By KEN WILSON It is self-evident the continued declining terms of trade for farmers has forced them to become more cost efficient with their farm operations. Anything within a farmer’s control that can be changed inevitably gets a forensic assessment, because farmers know they can’t control commodity prices. And that, in a nutshell, is the reason why Kojonup farmer Geoff Thorn paid a visit to Case IH Katanning dealership Farmers Centre (1978) last year. On his shopping list was an Ausplow seeding rig and a 410kW (550hp) Case IH Steiger Quadtrac. The new gear represented a major upgrade to existing equipment which had served the crop and fat lamb production enterprise for about 12 years. Explaining the family’s “forensic” analysis to upgrade, Geoff said it became a question of current wants and future needs. His wife Wendy and son Hamish manage the sheep on 2200ha of pasture country while he and two other sons, Lachie and Rohan, take care of the 2400ha cropping program. The family’s choice of an Ausplow 28,500 litre capacity Multistream - configured as a tow-between unit on a single heavy duty axle and equipped with dual Trelleborg 800/70R38 tyres - and a Ausplow DBS 18.3m (60ft) precision seeding bar, might seem like over-kill. But Geoff is quick to point out that with three sons, there might potentially be more cropping to establish in future years. And additionally, the father-cum-gopher, will breathe a little easier during seeding with fewer fills. “We’ll now go for 16 to 18 hours a day and it will only take two fills,” Geoff said. “That takes a lot of pressure off me filling trucks to service the rig, which got pretty hectic when we were working on 24 hours shifts with Hamish as an extra driver.” The wider bar will enable more flexibility during the sowing window, considering there’s a waiting period for rain and a weed germination. “We don’t sow dry,” Geoff said. “But with the wider bar we can get the program done fairly quickly, even if we have to stop during a dry period.” In the future, more emphasis may also be placed on liquid fertilisers and nutrients, which can be easily handled by the Multistream, which has seven bins – four holding 4400 litres each, two holding 4700L and one bin holding 1500L (small seeds). Flexi-N is carried in the sixth bin (4400L) with fungicide and occasionally trace elements and Geoff said there was potential to have more additives in the liquid systems if they were shown to be effective. Plus there’s a side saddle tank that will hold 500L of Treflan. This was an improvement on the old rig which towed a 2000L tank of water and Treflan in enviro drums on the side of the cart and metered to booms on the front of a 12m (40ft) DBS. This eliminated one spray-ahead operation. With the new Multistream, the saddle tank holds the Treflan and is metered through a Dosatron into a line carrying water from the seventh tank (4700L). “We’ve been spraying out Treflan on the bar since 2009,” Geoff said. “It has vastly improved weed control because you get less volatilisation from almost immediate incorporation.” Rates vary between 2L-3L/ha depending on crops and weed burdens and incorporation presents no problems on 30cm (12in) spacings. “We’ve gone to 12 inch spacings to handle stubble and to ensure we’re not getting excess soil throw in the furrows,” Geoff said. “We work the pasture paddocks a little slower at 8km/h because they’re a little tighter from carrying stock but generally we’re still digging down to six inches (15cm) using seven inch (17.5cm) blades.” It is this underseed cultivation which Geoff regards as “critical” for plant root development – even though hard-panning is not a big issue in the mainly duplex sandy loams ranging from deep sands to jam soils. “The other big aspect is the water harvesting in the furrows,” Geoff said. “Crops are visually slow away but there’s a lot of root activity going on and it doesn’t take that long before plants are racing out of the ground.” Crop yields of 4t/ha or better for cereals and between 1.5-2t/ha for canola, firstly reflect reliable rainfall (380mm growing season from an annual average 450mm) and secondly high organic carbon with measurements between 2.5 and 3.5. But Geoff also considers stubble retention since the early 1990s and the soil renovation done with the DBS in a one-pass crop establishment have been major contributors to soil health. “Some of our paddocks have been in crop since 1990 and what we’ve seen with paddocks now is that you don’t get run-off and we’re using less fuel,” Geoff said. “So I guess that’s an indication that soils are getting softer.” With a mixed crop-sheep enterprise, Geoff explained that a lot of the country was not conducive to cropping and most paddocks were continuously cropped with the remainder placed in a pasture rotation. The main cropping rotation comprises wheat, canola, barley, oats and lupins, though this is dependent on seasons and prices. The inevitable chemical resistance is starting to emerge, particularly in paddocks continuously cropped since 1990. But strategies are already in place to place pressure on weed seed populations, including a switch to TT canola varieties and sheep. According to Farmer’s Centre (1978) Katanning branch manager Kevin Newman, the Multistream includes a dual fan system with two air streams for seed and fertiliser. Variable fan speed settings will enable low air for sowing canola and high air for sowing cereals. And he says the Steiger Quadtrac is a perfect match to meet the hydraulic requirements of the Multistream with a dual flow (427 litres a minute) to separately handle hydraulics on the Multistream and the DBS, meaning the bar’s lift and fold functions will not compromise hydraulic pressures for fan speeds on the Multistream. The Dosatron is operated by one of two Mono worm-drive pumps providing chemical delivery to the sprayline and nutrients to plumbed lines on each of the DBS tines for deep banding. In-furrow treatments also can be achieved. The sixth tank on the Multistream can hold liquid trace elements and fungicides and is equipped with agitation. Five remotes are grouped together at the rear of the Multistream to accommodate hydraulic plumbing to the bar. And an optional hitch is fitted at the rear which can be used to fit a ProTrakker guidance system. On this model, 10 cameras are fitted to allow the operator to sight the metering units and bin interiors while a separate rear camera is focused on the DBS. Metering is achieved remotely via Topcon X20 controller although manual control allows override to adjust rates to suit. The Multistream also is equipped with a hydraulically-operated 25cm (10in) load-unload auger. “It is definitely designed for today’s higher production requirements,” Mr Newman said. “And there’s built-in flexibility for a range of options for crop establishment.” Published by Farm Weekly March 2016 .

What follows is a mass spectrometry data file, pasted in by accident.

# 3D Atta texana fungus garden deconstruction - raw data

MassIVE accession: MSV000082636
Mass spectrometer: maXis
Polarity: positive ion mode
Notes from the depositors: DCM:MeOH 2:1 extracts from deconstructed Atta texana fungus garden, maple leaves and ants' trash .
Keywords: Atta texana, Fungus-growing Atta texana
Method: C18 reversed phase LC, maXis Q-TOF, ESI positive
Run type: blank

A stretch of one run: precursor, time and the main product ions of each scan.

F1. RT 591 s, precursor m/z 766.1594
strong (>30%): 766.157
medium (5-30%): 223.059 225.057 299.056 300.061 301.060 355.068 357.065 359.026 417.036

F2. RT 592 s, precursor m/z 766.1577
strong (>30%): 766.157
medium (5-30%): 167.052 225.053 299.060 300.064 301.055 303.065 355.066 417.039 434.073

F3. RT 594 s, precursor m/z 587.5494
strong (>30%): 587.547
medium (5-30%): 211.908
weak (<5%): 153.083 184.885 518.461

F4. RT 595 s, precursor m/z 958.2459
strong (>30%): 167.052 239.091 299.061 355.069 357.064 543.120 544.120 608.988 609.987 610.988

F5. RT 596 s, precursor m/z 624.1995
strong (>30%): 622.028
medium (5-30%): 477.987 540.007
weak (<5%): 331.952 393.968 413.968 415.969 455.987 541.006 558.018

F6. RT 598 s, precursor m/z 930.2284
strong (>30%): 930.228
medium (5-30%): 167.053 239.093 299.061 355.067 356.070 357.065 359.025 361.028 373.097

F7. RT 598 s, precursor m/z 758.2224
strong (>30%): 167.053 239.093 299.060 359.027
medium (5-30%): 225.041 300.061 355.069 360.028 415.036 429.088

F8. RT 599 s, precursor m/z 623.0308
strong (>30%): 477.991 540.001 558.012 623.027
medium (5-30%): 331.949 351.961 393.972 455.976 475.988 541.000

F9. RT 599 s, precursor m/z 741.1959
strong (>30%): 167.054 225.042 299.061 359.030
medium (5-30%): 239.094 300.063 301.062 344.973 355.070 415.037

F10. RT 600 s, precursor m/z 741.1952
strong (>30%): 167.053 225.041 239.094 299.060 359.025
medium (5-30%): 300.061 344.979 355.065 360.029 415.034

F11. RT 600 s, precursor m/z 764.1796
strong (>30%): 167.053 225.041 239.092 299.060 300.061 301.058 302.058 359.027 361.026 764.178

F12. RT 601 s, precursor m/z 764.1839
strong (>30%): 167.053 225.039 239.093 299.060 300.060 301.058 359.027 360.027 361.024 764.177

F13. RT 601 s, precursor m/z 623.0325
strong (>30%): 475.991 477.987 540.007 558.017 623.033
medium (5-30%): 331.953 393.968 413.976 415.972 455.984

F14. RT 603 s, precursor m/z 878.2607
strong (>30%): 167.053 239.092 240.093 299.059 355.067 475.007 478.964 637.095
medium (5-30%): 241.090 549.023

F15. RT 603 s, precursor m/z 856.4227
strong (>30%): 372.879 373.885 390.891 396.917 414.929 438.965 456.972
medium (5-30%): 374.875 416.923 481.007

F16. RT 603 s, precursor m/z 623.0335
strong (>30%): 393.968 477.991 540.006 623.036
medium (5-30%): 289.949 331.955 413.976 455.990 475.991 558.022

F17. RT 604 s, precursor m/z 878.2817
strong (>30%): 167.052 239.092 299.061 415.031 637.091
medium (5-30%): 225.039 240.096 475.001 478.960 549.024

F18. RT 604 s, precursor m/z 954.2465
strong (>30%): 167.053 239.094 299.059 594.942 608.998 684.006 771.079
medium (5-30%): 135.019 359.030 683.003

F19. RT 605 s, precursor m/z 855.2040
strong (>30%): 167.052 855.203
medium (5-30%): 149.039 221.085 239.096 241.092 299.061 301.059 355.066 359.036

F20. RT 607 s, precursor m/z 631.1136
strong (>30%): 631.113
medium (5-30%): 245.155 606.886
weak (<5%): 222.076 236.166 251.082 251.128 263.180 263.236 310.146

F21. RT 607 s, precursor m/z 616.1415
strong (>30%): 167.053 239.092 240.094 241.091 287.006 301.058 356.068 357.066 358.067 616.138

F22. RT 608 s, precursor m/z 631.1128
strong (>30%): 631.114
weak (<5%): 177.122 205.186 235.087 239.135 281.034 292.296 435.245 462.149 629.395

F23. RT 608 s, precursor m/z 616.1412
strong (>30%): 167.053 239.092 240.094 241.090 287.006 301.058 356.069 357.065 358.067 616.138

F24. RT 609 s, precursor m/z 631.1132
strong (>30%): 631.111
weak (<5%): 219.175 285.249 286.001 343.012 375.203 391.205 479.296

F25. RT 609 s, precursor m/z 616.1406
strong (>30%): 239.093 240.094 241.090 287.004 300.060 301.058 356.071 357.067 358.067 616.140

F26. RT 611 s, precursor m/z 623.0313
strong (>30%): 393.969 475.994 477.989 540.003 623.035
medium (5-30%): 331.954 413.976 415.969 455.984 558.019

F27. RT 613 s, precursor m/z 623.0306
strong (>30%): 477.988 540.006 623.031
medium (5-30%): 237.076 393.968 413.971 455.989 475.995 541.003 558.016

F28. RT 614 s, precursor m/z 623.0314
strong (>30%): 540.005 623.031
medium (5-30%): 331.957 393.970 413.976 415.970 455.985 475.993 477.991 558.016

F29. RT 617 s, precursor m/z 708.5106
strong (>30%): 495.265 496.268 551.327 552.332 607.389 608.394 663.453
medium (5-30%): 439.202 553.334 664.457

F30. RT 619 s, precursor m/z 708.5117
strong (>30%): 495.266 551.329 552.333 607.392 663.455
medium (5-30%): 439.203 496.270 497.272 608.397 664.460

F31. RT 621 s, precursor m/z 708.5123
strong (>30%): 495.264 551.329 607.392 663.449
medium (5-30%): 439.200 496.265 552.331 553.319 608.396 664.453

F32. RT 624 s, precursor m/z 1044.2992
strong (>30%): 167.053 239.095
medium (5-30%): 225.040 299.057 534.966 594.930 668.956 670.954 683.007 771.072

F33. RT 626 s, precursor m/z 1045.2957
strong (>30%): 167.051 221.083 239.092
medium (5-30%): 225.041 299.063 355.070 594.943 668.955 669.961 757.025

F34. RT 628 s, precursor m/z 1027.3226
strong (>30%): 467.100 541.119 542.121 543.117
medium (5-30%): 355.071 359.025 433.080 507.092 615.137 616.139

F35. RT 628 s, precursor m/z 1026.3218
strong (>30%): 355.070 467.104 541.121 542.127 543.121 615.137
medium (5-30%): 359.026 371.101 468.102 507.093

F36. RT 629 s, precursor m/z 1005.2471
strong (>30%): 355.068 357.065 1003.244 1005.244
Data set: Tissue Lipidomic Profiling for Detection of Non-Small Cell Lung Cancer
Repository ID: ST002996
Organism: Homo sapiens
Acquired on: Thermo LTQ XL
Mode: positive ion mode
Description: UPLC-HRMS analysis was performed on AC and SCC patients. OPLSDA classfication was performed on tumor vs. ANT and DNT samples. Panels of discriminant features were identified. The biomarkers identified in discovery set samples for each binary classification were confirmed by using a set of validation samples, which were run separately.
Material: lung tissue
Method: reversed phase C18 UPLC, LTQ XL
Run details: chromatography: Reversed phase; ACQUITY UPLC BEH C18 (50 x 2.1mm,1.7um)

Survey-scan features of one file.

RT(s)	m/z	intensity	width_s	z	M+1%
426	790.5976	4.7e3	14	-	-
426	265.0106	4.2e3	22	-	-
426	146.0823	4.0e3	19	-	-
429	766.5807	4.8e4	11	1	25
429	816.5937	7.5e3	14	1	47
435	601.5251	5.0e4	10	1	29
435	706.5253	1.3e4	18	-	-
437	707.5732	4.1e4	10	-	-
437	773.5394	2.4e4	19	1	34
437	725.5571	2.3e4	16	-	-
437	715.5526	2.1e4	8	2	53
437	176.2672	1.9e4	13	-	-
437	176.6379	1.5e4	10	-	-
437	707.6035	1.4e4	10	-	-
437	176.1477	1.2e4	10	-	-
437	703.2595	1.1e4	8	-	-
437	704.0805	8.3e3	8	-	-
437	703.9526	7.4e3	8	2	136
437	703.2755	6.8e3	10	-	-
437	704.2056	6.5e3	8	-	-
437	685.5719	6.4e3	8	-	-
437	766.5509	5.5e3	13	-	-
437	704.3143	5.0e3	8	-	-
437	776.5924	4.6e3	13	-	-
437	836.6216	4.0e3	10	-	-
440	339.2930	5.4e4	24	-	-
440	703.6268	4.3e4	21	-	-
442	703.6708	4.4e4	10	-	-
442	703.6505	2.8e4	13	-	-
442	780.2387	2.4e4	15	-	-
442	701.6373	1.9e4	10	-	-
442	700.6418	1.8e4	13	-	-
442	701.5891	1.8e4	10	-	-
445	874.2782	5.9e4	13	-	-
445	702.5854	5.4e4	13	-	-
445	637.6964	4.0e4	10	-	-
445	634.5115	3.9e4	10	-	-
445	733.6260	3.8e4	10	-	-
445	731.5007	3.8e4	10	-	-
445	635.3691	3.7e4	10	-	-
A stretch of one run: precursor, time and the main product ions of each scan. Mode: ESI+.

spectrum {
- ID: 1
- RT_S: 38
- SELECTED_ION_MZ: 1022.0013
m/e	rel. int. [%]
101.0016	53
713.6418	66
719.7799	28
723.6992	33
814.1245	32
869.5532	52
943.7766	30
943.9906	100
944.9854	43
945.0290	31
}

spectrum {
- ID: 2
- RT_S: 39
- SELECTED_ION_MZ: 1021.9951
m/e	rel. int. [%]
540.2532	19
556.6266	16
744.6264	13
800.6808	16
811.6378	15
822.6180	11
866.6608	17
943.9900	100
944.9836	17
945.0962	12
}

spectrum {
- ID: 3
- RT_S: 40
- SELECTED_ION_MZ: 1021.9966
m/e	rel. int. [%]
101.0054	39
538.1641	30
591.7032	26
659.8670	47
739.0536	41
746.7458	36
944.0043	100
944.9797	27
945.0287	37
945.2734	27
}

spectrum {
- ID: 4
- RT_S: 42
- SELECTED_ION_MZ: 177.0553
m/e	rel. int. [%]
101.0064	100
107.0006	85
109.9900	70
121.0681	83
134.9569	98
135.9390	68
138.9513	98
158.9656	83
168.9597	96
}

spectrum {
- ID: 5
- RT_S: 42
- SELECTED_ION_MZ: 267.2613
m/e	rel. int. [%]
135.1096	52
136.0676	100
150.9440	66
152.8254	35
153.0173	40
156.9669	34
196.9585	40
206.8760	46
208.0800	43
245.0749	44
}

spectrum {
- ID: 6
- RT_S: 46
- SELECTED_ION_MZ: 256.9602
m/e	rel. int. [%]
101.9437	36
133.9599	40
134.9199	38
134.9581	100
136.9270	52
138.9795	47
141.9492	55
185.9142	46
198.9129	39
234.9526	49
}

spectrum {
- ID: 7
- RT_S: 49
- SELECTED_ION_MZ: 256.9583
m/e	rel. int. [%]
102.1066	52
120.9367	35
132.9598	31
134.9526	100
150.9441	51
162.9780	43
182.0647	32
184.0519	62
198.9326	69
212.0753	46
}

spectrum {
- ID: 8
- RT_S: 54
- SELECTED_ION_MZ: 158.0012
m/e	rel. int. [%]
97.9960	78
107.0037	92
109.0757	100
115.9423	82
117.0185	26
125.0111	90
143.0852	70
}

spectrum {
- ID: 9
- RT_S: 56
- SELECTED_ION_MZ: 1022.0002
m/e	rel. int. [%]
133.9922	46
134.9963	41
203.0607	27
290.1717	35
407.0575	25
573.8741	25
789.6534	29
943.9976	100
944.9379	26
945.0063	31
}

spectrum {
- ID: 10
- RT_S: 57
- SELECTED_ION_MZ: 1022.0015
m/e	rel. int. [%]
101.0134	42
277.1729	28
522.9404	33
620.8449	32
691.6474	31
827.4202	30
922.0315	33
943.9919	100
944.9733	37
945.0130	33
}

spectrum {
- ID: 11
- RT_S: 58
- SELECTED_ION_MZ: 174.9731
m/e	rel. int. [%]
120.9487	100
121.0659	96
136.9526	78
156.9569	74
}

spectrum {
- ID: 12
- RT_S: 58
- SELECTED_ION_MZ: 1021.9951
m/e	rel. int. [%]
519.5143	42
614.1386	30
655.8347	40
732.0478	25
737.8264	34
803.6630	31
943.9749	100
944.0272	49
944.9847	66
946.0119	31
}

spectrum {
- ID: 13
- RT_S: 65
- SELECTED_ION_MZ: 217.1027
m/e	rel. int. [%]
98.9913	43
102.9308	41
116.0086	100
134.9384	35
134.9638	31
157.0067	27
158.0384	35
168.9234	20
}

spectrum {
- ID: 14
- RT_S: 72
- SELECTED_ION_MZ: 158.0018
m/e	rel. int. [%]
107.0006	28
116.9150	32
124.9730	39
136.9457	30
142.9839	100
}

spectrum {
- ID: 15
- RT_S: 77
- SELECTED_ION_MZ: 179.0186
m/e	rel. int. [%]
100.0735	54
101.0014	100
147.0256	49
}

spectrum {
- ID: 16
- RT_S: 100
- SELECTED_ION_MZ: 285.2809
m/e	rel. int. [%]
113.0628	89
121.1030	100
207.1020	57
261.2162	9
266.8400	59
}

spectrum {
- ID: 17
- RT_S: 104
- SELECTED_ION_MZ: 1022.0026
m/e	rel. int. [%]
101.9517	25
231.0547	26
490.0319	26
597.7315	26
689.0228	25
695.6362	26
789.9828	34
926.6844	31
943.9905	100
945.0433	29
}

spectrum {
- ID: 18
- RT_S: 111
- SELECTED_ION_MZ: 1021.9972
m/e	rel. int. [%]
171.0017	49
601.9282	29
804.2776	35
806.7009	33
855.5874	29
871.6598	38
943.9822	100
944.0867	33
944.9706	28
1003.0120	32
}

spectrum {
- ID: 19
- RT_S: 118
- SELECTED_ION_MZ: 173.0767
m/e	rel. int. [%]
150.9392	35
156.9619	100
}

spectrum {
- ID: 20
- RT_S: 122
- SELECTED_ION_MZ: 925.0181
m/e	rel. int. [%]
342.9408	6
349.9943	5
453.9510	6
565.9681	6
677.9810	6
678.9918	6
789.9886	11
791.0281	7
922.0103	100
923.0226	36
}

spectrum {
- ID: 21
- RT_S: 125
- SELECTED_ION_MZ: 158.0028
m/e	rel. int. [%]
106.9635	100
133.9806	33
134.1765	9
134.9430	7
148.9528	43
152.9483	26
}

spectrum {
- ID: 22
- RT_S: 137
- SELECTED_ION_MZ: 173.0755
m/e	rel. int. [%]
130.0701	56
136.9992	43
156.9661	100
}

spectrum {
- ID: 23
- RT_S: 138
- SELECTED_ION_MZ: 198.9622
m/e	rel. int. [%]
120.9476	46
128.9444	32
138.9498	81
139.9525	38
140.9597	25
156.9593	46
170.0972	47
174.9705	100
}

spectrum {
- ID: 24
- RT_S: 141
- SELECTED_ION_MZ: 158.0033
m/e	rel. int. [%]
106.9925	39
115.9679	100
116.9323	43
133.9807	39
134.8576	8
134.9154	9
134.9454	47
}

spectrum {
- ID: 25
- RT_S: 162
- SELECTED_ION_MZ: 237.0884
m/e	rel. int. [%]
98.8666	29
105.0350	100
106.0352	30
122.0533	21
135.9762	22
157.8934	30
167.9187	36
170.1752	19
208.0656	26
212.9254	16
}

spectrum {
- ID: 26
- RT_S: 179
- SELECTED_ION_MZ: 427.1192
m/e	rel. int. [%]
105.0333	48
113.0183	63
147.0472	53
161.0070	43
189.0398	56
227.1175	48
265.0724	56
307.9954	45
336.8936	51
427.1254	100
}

Publish Date: 
Thursday, March 17, 2016